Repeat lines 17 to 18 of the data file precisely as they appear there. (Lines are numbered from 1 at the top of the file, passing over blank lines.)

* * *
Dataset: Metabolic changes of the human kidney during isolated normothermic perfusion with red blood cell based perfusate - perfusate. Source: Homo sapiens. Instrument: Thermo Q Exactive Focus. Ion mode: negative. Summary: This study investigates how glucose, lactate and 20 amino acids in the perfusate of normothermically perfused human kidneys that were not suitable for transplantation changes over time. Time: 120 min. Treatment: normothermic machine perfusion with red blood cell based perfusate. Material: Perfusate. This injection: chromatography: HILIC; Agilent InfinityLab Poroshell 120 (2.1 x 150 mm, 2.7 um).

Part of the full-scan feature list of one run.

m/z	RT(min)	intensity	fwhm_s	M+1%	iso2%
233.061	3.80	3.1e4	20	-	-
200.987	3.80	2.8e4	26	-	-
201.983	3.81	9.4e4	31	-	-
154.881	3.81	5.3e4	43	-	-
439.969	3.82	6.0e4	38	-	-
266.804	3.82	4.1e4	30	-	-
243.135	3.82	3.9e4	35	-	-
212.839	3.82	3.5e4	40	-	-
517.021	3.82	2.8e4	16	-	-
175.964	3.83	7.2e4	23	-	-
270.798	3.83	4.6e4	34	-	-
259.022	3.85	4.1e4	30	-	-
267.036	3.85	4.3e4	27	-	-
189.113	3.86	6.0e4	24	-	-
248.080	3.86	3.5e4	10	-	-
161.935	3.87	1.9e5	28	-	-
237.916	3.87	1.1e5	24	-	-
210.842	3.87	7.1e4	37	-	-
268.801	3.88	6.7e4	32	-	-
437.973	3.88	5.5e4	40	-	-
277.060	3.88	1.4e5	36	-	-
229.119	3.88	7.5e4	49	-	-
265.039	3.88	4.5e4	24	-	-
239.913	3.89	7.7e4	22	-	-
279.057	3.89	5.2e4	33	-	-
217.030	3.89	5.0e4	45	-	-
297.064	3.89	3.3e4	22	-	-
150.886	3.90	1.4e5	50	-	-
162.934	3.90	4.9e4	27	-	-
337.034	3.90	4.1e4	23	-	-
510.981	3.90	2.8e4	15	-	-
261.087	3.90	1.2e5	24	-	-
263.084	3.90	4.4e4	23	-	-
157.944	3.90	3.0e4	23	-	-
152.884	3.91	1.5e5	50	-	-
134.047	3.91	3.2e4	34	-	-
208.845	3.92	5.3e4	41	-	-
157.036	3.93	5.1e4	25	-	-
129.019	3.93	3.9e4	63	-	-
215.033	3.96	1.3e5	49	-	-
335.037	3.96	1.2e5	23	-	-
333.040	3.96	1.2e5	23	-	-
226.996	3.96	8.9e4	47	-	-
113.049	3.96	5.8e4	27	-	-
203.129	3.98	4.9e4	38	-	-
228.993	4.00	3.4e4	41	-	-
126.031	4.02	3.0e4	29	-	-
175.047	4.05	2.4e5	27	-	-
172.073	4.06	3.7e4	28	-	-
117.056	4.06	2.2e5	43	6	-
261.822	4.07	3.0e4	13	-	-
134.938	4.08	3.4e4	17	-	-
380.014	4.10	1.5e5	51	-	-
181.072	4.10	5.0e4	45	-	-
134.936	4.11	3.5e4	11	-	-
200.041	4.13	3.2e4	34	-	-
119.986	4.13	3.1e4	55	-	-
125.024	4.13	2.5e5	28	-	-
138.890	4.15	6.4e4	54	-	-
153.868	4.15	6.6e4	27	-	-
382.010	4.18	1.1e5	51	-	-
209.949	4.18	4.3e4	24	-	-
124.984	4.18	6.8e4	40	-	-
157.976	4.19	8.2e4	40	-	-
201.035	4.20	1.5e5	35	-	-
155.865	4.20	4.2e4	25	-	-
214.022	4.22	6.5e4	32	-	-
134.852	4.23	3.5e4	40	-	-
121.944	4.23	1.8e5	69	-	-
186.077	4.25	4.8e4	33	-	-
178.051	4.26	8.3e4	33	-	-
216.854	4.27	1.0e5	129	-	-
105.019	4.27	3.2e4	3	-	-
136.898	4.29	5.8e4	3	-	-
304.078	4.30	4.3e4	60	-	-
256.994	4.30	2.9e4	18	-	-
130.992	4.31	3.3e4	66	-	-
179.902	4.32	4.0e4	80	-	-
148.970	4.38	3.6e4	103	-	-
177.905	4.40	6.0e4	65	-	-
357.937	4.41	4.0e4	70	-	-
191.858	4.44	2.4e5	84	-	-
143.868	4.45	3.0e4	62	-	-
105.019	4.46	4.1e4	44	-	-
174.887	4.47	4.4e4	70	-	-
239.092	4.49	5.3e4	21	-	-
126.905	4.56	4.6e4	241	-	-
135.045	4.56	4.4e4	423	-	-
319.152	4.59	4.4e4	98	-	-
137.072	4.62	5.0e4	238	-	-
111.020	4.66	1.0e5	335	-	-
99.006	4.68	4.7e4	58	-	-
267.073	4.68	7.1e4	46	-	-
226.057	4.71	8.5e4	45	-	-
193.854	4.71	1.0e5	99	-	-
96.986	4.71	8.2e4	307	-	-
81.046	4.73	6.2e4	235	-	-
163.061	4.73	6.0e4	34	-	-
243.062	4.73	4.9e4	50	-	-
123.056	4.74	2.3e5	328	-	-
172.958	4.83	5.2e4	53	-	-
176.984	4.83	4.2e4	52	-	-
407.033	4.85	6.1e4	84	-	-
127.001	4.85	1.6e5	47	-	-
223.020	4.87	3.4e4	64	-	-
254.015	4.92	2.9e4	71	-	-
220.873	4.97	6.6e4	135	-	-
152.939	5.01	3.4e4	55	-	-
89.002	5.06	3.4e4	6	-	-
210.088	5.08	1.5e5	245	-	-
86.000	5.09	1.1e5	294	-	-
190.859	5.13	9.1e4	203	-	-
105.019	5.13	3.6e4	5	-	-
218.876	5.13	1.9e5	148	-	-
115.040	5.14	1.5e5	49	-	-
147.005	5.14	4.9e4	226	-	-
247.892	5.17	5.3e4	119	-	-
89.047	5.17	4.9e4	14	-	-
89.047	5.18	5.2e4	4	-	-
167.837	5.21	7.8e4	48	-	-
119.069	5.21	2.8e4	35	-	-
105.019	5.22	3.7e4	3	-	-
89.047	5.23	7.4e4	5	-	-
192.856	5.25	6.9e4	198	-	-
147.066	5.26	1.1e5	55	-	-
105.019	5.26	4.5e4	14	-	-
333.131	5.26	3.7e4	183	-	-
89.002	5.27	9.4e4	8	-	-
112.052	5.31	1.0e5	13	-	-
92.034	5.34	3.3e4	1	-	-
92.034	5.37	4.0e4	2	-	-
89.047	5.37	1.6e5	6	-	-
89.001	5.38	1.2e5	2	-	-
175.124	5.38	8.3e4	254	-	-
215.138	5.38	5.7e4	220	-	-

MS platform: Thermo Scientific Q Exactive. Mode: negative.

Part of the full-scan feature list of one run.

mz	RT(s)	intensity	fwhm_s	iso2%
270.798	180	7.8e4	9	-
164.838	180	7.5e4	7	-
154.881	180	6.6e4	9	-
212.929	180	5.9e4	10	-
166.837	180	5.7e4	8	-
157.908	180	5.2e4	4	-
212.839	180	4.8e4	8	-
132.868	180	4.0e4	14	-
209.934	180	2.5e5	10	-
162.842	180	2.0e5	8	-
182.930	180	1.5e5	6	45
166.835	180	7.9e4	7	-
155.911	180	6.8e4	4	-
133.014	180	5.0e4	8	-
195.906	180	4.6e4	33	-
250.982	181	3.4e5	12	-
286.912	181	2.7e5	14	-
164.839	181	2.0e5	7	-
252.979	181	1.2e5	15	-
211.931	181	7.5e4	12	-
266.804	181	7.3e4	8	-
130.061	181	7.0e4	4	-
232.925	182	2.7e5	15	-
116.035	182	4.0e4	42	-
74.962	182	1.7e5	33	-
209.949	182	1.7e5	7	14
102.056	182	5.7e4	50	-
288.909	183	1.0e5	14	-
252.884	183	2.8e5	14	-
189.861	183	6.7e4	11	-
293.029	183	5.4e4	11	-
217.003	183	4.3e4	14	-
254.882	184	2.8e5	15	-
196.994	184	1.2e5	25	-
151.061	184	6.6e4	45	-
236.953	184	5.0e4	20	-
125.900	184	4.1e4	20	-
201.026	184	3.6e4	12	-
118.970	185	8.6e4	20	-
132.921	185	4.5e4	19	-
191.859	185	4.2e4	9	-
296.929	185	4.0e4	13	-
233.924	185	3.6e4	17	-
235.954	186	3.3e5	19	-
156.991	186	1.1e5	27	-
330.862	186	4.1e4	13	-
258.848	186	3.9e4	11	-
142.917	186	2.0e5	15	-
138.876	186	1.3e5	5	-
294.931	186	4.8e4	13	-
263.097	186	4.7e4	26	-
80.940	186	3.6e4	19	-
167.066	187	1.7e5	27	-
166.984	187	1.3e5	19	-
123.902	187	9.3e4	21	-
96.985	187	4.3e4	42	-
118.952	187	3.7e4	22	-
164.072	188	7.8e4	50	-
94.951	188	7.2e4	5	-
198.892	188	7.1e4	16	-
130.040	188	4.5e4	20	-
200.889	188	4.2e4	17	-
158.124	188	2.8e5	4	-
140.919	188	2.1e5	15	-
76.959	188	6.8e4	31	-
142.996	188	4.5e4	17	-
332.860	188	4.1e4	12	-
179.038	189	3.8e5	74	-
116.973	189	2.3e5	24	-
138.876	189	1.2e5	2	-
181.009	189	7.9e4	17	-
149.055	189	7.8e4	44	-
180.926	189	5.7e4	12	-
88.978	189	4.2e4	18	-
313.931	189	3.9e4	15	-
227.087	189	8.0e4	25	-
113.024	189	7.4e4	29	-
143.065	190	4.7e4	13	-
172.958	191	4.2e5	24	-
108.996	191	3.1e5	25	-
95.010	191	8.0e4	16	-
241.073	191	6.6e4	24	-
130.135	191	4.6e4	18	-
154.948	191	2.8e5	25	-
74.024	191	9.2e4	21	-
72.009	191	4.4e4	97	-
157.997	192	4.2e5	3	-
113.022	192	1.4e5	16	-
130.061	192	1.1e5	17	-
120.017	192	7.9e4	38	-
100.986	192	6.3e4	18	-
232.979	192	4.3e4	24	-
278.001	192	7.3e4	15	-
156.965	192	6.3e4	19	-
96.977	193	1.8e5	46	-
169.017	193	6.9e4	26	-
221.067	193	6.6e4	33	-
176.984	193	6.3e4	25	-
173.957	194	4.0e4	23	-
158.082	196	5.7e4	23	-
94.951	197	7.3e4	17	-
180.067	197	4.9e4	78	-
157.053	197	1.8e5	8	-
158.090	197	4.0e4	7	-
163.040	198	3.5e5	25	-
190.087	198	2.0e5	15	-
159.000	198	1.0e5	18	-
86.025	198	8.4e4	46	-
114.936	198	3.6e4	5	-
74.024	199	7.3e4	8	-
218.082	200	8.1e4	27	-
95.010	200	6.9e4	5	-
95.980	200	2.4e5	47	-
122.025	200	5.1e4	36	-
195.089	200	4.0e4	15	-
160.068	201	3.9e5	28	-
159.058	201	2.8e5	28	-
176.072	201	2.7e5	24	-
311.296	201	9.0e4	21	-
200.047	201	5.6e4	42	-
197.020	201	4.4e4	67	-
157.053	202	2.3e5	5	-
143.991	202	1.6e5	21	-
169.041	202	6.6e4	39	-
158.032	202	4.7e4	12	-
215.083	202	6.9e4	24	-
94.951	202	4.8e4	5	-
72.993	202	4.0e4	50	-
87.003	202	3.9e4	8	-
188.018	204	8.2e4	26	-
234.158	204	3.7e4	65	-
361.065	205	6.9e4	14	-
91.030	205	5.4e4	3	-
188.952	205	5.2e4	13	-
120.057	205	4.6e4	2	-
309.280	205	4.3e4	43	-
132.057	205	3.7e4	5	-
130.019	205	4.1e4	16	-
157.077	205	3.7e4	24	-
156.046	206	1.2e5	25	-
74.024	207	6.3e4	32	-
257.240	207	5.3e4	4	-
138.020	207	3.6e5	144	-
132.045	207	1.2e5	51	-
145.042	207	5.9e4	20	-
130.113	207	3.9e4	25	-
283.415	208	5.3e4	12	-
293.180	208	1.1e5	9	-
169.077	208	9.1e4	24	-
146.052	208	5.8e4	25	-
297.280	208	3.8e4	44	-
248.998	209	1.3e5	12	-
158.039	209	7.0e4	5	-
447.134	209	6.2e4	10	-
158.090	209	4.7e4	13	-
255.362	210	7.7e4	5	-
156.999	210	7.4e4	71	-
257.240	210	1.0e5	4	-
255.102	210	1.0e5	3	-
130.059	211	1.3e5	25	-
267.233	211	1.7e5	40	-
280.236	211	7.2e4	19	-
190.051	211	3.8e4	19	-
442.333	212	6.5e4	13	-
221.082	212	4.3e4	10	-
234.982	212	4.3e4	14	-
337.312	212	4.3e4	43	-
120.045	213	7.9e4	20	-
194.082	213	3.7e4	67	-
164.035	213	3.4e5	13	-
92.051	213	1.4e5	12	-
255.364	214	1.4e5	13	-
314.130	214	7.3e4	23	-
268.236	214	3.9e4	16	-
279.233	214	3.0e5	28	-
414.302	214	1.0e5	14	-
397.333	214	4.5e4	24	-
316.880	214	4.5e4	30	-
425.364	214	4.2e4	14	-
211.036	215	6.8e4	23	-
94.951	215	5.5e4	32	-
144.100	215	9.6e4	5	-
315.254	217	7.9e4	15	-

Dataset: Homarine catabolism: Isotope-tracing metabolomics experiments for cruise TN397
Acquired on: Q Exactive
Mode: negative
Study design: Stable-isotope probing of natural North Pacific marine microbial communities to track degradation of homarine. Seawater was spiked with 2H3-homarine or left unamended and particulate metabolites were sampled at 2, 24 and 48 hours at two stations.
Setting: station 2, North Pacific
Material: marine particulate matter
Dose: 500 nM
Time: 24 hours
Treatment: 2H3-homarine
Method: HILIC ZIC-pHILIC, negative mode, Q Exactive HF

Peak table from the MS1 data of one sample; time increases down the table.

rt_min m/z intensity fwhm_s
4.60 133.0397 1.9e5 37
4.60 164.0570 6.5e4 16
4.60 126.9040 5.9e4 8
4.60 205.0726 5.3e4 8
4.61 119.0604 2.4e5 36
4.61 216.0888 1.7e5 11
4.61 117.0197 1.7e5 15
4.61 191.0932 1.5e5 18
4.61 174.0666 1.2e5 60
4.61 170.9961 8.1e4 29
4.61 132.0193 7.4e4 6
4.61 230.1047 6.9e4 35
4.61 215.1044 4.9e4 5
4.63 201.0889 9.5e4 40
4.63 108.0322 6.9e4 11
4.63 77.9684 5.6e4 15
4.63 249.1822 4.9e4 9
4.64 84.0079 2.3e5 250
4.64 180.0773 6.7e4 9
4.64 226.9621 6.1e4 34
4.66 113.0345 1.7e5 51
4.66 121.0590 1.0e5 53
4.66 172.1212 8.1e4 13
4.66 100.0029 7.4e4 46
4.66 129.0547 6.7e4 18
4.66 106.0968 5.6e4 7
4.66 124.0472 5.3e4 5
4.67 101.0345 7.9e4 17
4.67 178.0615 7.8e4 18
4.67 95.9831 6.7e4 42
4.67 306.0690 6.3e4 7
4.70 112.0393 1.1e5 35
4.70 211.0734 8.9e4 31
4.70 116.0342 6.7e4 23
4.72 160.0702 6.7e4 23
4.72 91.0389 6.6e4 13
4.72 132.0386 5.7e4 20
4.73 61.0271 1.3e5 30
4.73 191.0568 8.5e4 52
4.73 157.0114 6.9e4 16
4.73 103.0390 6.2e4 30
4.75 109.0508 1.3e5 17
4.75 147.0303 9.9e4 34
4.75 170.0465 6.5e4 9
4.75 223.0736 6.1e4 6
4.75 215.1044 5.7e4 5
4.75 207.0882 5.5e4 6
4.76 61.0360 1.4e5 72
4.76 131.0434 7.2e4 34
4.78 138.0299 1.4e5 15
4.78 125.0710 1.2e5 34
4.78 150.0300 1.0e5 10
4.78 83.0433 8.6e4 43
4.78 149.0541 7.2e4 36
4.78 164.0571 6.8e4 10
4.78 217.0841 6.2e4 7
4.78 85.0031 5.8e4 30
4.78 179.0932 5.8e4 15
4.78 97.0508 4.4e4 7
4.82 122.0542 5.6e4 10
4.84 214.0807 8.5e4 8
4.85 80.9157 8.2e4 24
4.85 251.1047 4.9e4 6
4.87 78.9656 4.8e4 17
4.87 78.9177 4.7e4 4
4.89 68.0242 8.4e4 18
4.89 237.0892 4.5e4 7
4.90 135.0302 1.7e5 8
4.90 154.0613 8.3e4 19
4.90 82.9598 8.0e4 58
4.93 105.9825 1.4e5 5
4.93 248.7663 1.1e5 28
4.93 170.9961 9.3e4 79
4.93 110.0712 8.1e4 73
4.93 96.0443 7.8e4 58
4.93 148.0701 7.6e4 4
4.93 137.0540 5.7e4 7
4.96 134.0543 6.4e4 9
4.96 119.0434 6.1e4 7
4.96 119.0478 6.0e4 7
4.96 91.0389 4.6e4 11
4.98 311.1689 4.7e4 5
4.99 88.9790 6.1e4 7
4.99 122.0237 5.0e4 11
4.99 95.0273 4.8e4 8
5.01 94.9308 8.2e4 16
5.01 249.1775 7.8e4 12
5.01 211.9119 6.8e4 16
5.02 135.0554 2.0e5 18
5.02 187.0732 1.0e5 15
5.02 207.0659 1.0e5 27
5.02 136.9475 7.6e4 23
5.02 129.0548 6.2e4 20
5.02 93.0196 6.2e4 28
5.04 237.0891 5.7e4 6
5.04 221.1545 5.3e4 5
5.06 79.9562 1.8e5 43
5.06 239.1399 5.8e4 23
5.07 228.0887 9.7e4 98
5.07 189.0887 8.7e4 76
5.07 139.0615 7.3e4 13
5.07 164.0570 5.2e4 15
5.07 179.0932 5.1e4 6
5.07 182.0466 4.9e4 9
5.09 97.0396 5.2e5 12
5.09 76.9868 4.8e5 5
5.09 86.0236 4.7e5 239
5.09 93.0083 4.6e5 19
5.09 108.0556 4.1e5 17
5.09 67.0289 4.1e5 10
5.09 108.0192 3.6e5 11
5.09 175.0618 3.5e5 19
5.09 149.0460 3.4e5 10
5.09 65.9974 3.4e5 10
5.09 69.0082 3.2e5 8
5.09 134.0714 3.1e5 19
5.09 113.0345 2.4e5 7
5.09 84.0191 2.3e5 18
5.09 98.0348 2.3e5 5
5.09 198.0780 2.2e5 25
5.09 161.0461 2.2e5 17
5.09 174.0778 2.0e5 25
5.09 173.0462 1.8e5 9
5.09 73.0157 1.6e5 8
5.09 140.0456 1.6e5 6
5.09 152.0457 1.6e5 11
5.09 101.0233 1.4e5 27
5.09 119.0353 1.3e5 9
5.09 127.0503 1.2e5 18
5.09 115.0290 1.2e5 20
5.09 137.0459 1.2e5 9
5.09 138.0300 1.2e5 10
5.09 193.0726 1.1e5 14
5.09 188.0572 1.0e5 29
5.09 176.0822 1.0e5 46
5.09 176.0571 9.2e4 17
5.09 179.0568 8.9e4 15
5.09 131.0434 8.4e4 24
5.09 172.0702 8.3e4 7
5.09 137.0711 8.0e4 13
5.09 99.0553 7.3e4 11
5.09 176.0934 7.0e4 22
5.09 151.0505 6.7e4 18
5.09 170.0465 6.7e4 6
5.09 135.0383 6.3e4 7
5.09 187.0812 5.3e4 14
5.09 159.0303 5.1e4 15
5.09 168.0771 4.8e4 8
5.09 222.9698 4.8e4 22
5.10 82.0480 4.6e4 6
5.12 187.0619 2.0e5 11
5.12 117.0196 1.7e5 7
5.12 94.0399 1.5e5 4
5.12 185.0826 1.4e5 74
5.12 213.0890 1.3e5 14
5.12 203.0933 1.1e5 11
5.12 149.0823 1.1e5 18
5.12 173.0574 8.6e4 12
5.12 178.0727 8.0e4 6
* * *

189.113	3.86	6.0e4	24	-	-
248.080	3.86	3.5e4	10	-	-